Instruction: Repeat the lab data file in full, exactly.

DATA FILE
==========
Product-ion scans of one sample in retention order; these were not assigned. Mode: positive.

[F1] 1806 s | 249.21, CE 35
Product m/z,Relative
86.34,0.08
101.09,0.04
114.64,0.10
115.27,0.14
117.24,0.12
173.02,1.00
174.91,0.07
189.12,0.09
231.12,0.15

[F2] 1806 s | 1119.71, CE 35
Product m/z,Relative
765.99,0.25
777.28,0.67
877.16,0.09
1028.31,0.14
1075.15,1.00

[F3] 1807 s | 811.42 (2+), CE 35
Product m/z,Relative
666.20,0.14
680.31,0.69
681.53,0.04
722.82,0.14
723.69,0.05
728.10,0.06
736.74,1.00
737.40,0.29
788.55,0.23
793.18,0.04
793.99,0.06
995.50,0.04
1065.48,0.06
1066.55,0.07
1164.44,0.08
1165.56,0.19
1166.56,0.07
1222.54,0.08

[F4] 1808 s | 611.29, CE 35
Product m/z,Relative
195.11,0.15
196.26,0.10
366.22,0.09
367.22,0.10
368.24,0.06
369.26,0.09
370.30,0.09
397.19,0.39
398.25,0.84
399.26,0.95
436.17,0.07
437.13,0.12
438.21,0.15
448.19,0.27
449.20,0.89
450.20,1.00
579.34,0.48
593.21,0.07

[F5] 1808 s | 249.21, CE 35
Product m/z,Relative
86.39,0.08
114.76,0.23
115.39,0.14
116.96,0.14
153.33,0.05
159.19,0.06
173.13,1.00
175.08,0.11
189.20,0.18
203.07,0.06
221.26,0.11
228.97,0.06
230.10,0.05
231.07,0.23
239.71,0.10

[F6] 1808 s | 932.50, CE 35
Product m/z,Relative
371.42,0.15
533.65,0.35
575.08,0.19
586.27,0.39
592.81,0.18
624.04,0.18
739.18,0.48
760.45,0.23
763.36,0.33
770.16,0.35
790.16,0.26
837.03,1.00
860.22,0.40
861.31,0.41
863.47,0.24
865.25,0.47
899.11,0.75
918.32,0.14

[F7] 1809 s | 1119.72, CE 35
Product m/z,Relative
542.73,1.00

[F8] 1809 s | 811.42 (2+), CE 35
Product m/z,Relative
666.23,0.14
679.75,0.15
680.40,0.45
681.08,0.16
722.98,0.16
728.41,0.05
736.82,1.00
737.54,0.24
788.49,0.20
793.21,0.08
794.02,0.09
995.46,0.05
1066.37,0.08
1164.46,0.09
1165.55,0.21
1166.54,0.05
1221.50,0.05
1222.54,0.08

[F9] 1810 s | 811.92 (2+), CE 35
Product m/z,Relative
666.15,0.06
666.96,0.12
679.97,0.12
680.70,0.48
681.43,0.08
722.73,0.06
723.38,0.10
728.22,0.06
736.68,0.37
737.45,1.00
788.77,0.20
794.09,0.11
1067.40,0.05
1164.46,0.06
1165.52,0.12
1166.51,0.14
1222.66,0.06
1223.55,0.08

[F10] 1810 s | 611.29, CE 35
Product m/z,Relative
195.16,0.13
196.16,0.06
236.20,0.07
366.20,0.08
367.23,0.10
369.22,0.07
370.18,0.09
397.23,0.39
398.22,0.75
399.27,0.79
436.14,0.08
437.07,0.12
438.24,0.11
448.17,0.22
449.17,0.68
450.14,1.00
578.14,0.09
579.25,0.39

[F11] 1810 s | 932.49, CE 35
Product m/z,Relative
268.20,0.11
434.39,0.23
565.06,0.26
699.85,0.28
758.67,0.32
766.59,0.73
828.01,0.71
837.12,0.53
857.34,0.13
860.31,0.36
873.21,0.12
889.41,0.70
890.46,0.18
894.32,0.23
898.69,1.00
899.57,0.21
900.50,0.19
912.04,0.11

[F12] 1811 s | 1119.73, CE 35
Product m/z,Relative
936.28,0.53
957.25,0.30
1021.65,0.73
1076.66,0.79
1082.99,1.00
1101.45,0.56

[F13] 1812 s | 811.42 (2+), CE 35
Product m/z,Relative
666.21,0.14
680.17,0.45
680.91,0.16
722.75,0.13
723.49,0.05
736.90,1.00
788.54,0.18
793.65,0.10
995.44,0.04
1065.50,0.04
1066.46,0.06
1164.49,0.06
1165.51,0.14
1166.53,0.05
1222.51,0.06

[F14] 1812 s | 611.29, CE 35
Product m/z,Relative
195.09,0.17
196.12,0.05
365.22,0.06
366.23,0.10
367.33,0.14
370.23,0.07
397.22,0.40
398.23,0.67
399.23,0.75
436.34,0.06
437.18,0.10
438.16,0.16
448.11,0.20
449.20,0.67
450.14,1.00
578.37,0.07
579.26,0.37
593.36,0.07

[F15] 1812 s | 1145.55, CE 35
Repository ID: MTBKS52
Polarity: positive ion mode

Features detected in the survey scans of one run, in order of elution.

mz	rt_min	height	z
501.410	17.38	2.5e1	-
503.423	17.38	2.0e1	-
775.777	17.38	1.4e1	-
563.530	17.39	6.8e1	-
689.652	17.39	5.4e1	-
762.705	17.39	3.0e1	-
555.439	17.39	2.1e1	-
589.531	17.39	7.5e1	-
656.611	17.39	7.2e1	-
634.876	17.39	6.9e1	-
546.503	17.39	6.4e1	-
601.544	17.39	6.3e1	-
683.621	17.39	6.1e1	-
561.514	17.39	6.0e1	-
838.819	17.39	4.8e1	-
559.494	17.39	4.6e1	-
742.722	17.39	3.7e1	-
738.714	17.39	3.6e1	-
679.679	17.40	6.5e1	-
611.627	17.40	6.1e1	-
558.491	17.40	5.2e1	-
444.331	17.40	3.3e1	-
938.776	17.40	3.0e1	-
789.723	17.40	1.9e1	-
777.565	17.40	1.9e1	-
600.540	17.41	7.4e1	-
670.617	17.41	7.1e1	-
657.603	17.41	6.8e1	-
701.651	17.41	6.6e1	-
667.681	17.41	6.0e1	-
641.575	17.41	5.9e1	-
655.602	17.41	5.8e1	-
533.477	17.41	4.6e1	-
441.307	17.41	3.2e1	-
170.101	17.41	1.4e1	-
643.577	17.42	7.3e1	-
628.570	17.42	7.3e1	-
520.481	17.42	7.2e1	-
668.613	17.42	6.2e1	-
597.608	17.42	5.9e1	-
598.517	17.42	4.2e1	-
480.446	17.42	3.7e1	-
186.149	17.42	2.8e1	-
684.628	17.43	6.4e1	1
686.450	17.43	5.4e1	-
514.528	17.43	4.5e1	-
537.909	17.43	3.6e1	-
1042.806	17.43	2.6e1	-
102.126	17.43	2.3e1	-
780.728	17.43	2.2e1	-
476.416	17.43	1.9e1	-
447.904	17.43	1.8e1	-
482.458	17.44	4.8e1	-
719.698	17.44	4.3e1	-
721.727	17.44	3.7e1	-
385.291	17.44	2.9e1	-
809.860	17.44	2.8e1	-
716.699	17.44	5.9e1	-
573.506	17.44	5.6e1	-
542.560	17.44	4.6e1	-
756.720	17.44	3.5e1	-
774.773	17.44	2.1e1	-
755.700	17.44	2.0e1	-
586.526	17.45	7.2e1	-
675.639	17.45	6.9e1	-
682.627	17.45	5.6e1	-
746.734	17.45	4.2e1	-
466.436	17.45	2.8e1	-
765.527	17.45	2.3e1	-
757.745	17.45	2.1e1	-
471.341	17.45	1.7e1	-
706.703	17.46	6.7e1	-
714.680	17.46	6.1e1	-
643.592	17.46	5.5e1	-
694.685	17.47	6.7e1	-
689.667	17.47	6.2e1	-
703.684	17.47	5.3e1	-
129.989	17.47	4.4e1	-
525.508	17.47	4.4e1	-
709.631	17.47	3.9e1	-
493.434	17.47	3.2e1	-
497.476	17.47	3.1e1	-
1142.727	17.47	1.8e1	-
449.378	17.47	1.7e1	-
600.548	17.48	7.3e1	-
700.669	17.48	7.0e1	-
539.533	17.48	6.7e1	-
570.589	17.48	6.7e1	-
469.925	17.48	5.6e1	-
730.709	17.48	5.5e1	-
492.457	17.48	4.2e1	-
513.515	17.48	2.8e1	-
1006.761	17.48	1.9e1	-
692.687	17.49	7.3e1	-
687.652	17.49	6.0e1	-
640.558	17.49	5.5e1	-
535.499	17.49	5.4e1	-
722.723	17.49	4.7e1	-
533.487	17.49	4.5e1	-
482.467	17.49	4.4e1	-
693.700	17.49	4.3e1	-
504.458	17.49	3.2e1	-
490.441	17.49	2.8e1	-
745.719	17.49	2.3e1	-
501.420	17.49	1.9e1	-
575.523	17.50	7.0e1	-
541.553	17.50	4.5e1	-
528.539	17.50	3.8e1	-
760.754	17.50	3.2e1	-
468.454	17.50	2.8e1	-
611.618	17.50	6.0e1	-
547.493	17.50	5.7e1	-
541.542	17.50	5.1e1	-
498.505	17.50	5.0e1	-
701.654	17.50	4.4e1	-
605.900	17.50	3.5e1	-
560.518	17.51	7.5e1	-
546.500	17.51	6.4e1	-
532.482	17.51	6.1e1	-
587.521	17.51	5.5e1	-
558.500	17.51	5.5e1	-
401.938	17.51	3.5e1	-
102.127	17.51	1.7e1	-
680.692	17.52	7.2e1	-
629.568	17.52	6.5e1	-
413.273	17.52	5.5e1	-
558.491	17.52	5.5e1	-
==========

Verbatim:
Product-ion scans of one sample in retention order; these were not assigned. Mode: positive.

[F1] 1806 s | 249.21, CE 35
Product m/z,Relative
86.34,0.08
101.09,0.04
114.64,0.10
115.27,0.14
117.24,0.12
173.02,1.00
174.91,0.07
189.12,0.09
231.12,0.15

[F2] 1806 s | 1119.71, CE 35
Product m/z,Relative
765.99,0.25
777.28,0.67
877.16,0.09
1028.31,0.14
1075.15,1.00

[F3] 1807 s | 811.42 (2+), CE 35
Product m/z,Relative
666.20,0.14
680.31,0.69
681.53,0.04
722.82,0.14
723.69,0.05
728.10,0.06
736.74,1.00
737.40,0.29
788.55,0.23
793.18,0.04
793.99,0.06
995.50,0.04
1065.48,0.06
1066.55,0.07
1164.44,0.08
1165.56,0.19
1166.56,0.07
1222.54,0.08

[F4] 1808 s | 611.29, CE 35
Product m/z,Relative
195.11,0.15
196.26,0.10
366.22,0.09
367.22,0.10
368.24,0.06
369.26,0.09
370.30,0.09
397.19,0.39
398.25,0.84
399.26,0.95
436.17,0.07
437.13,0.12
438.21,0.15
448.19,0.27
449.20,0.89
450.20,1.00
579.34,0.48
593.21,0.07

[F5] 1808 s | 249.21, CE 35
Product m/z,Relative
86.39,0.08
114.76,0.23
115.39,0.14
116.96,0.14
153.33,0.05
159.19,0.06
173.13,1.00
175.08,0.11
189.20,0.18
203.07,0.06
221.26,0.11
228.97,0.06
230.10,0.05
231.07,0.23
239.71,0.10

[F6] 1808 s | 932.50, CE 35
Product m/z,Relative
371.42,0.15
533.65,0.35
575.08,0.19
586.27,0.39
592.81,0.18
624.04,0.18
739.18,0.48
760.45,0.23
763.36,0.33
770.16,0.35
790.16,0.26
837.03,1.00
860.22,0.40
861.31,0.41
863.47,0.24
865.25,0.47
899.11,0.75
918.32,0.14

[F7] 1809 s | 1119.72, CE 35
Product m/z,Relative
542.73,1.00

[F8] 1809 s | 811.42 (2+), CE 35
Product m/z,Relative
666.23,0.14
679.75,0.15
680.40,0.45
681.08,0.16
722.98,0.16
728.41,0.05
736.82,1.00
737.54,0.24
788.49,0.20
793.21,0.08
794.02,0.09
995.46,0.05
1066.37,0.08
1164.46,0.09
1165.55,0.21
1166.54,0.05
1221.50,0.05
1222.54,0.08

[F9] 1810 s | 811.92 (2+), CE 35
Product m/z,Relative
666.15,0.06
666.96,0.12
679.97,0.12
680.70,0.48
681.43,0.08
722.73,0.06
723.38,0.10
728.22,0.06
736.68,0.37
737.45,1.00
788.77,0.20
794.09,0.11
1067.40,0.05
1164.46,0.06
1165.52,0.12
1166.51,0.14
1222.66,0.06
1223.55,0.08

[F10] 1810 s | 611.29, CE 35
Product m/z,Relative
195.16,0.13
196.16,0.06
236.20,0.07
366.20,0.08
367.23,0.10
369.22,0.07
370.18,0.09
397.23,0.39
398.22,0.75
399.27,0.79
436.14,0.08
437.07,0.12
438.24,0.11
448.17,0.22
449.17,0.68
450.14,1.00
578.14,0.09
579.25,0.39

[F11] 1810 s | 932.49, CE 35
Product m/z,Relative
268.20,0.11
434.39,0.23
565.06,0.26
699.85,0.28
758.67,0.32
766.59,0.73
828.01,0.71
837.12,0.53
857.34,0.13
860.31,0.36
873.21,0.12
889.41,0.70
890.46,0.18
894.32,0.23
898.69,1.00
899.57,0.21
900.50,0.19
912.04,0.11

[F12] 1811 s | 1119.73, CE 35
Product m/z,Relative
936.28,0.53
957.25,0.30
1021.65,0.73
1076.66,0.79
1082.99,1.00
1101.45,0.56

[F13] 1812 s | 811.42 (2+), CE 35
Product m/z,Relative
666.21,0.14
680.17,0.45
680.91,0.16
722.75,0.13
723.49,0.05
736.90,1.00
788.54,0.18
793.65,0.10
995.44,0.04
1065.50,0.04
1066.46,0.06
1164.49,0.06
1165.51,0.14
1166.53,0.05
1222.51,0.06

[F14] 1812 s | 611.29, CE 35
Product m/z,Relative
195.09,0.17
196.12,0.05
365.22,0.06
366.23,0.10
367.33,0.14
370.23,0.07
397.22,0.40
398.23,0.67
399.23,0.75
436.34,0.06
437.18,0.10
438.16,0.16
448.11,0.20
449.20,0.67
450.14,1.00
578.37,0.07
579.26,0.37
593.36,0.07

[F15] 1812 s | 1145.55, CE 35
Repository ID: MTBKS52
Polarity: positive ion mode

Features detected in the survey scans of one run, in order of elution.

mz	rt_min	height	z
501.410	17.38	2.5e1	-
503.423	17.38	2.0e1	-
775.777	17.38	1.4e1	-
563.530	17.39	6.8e1	-
689.652	17.39	5.4e1	-
762.705	17.39	3.0e1	-
555.439	17.39	2.1e1	-
589.531	17.39	7.5e1	-
656.611	17.39	7.2e1	-
634.876	17.39	6.9e1	-
546.503	17.39	6.4e1	-
601.544	17.39	6.3e1	-
683.621	17.39	6.1e1	-
561.514	17.39	6.0e1	-
838.819	17.39	4.8e1	-
559.494	17.39	4.6e1	-
742.722	17.39	3.7e1	-
738.714	17.39	3.6e1	-
679.679	17.40	6.5e1	-
611.627	17.40	6.1e1	-
558.491	17.40	5.2e1	-
444.331	17.40	3.3e1	-
938.776	17.40	3.0e1	-
789.723	17.40	1.9e1	-
777.565	17.40	1.9e1	-
600.540	17.41	7.4e1	-
670.617	17.41	7.1e1	-
657.603	17.41	6.8e1	-
701.651	17.41	6.6e1	-
667.681	17.41	6.0e1	-
641.575	17.41	5.9e1	-
655.602	17.41	5.8e1	-
533.477	17.41	4.6e1	-
441.307	17.41	3.2e1	-
170.101	17.41	1.4e1	-
643.577	17.42	7.3e1	-
628.570	17.42	7.3e1	-
520.481	17.42	7.2e1	-
668.613	17.42	6.2e1	-
597.608	17.42	5.9e1	-
598.517	17.42	4.2e1	-
480.446	17.42	3.7e1	-
186.149	17.42	2.8e1	-
684.628	17.43	6.4e1	1
686.450	17.43	5.4e1	-
514.528	17.43	4.5e1	-
537.909	17.43	3.6e1	-
1042.806	17.43	2.6e1	-
102.126	17.43	2.3e1	-
780.728	17.43	2.2e1	-
476.416	17.43	1.9e1	-
447.904	17.43	1.8e1	-
482.458	17.44	4.8e1	-
719.698	17.44	4.3e1	-
721.727	17.44	3.7e1	-
385.291	17.44	2.9e1	-
809.860	17.44	2.8e1	-
716.699	17.44	5.9e1	-
573.506	17.44	5.6e1	-
542.560	17.44	4.6e1	-
756.720	17.44	3.5e1	-
774.773	17.44	2.1e1	-
755.700	17.44	2.0e1	-
586.526	17.45	7.2e1	-
675.639	17.45	6.9e1	-
682.627	17.45	5.6e1	-
746.734	17.45	4.2e1	-
466.436	17.45	2.8e1	-
765.527	17.45	2.3e1	-
757.745	17.45	2.1e1	-
471.341	17.45	1.7e1	-
706.703	17.46	6.7e1	-
714.680	17.46	6.1e1	-
643.592	17.46	5.5e1	-
694.685	17.47	6.7e1	-
689.667	17.47	6.2e1	-
703.684	17.47	5.3e1	-
129.989	17.47	4.4e1	-
525.508	17.47	4.4e1	-
709.631	17.47	3.9e1	-
493.434	17.47	3.2e1	-
497.476	17.47	3.1e1	-
1142.727	17.47	1.8e1	-
449.378	17.47	1.7e1	-
600.548	17.48	7.3e1	-
700.669	17.48	7.0e1	-
539.533	17.48	6.7e1	-
570.589	17.48	6.7e1	-
469.925	17.48	5.6e1	-
730.709	17.48	5.5e1	-
492.457	17.48	4.2e1	-
513.515	17.48	2.8e1	-
1006.761	17.48	1.9e1	-
692.687	17.49	7.3e1	-
687.652	17.49	6.0e1	-
640.558	17.49	5.5e1	-
535.499	17.49	5.4e1	-
722.723	17.49	4.7e1	-
533.487	17.49	4.5e1	-
482.467	17.49	4.4e1	-
693.700	17.49	4.3e1	-
504.458	17.49	3.2e1	-
490.441	17.49	2.8e1	-
745.719	17.49	2.3e1	-
501.420	17.49	1.9e1	-
575.523	17.50	7.0e1	-
541.553	17.50	4.5e1	-
528.539	17.50	3.8e1	-
760.754	17.50	3.2e1	-
468.454	17.50	2.8e1	-
611.618	17.50	6.0e1	-
547.493	17.50	5.7e1	-
541.542	17.50	5.1e1	-
498.505	17.50	5.0e1	-
701.654	17.50	4.4e1	-
605.900	17.50	3.5e1	-
560.518	17.51	7.5e1	-
546.500	17.51	6.4e1	-
532.482	17.51	6.1e1	-
587.521	17.51	5.5e1	-
558.500	17.51	5.5e1	-
401.938	17.51	3.5e1	-
102.127	17.51	1.7e1	-
680.692	17.52	7.2e1	-
629.568	17.52	6.5e1	-
413.273	17.52	5.5e1	-
558.491	17.52	5.5e1	-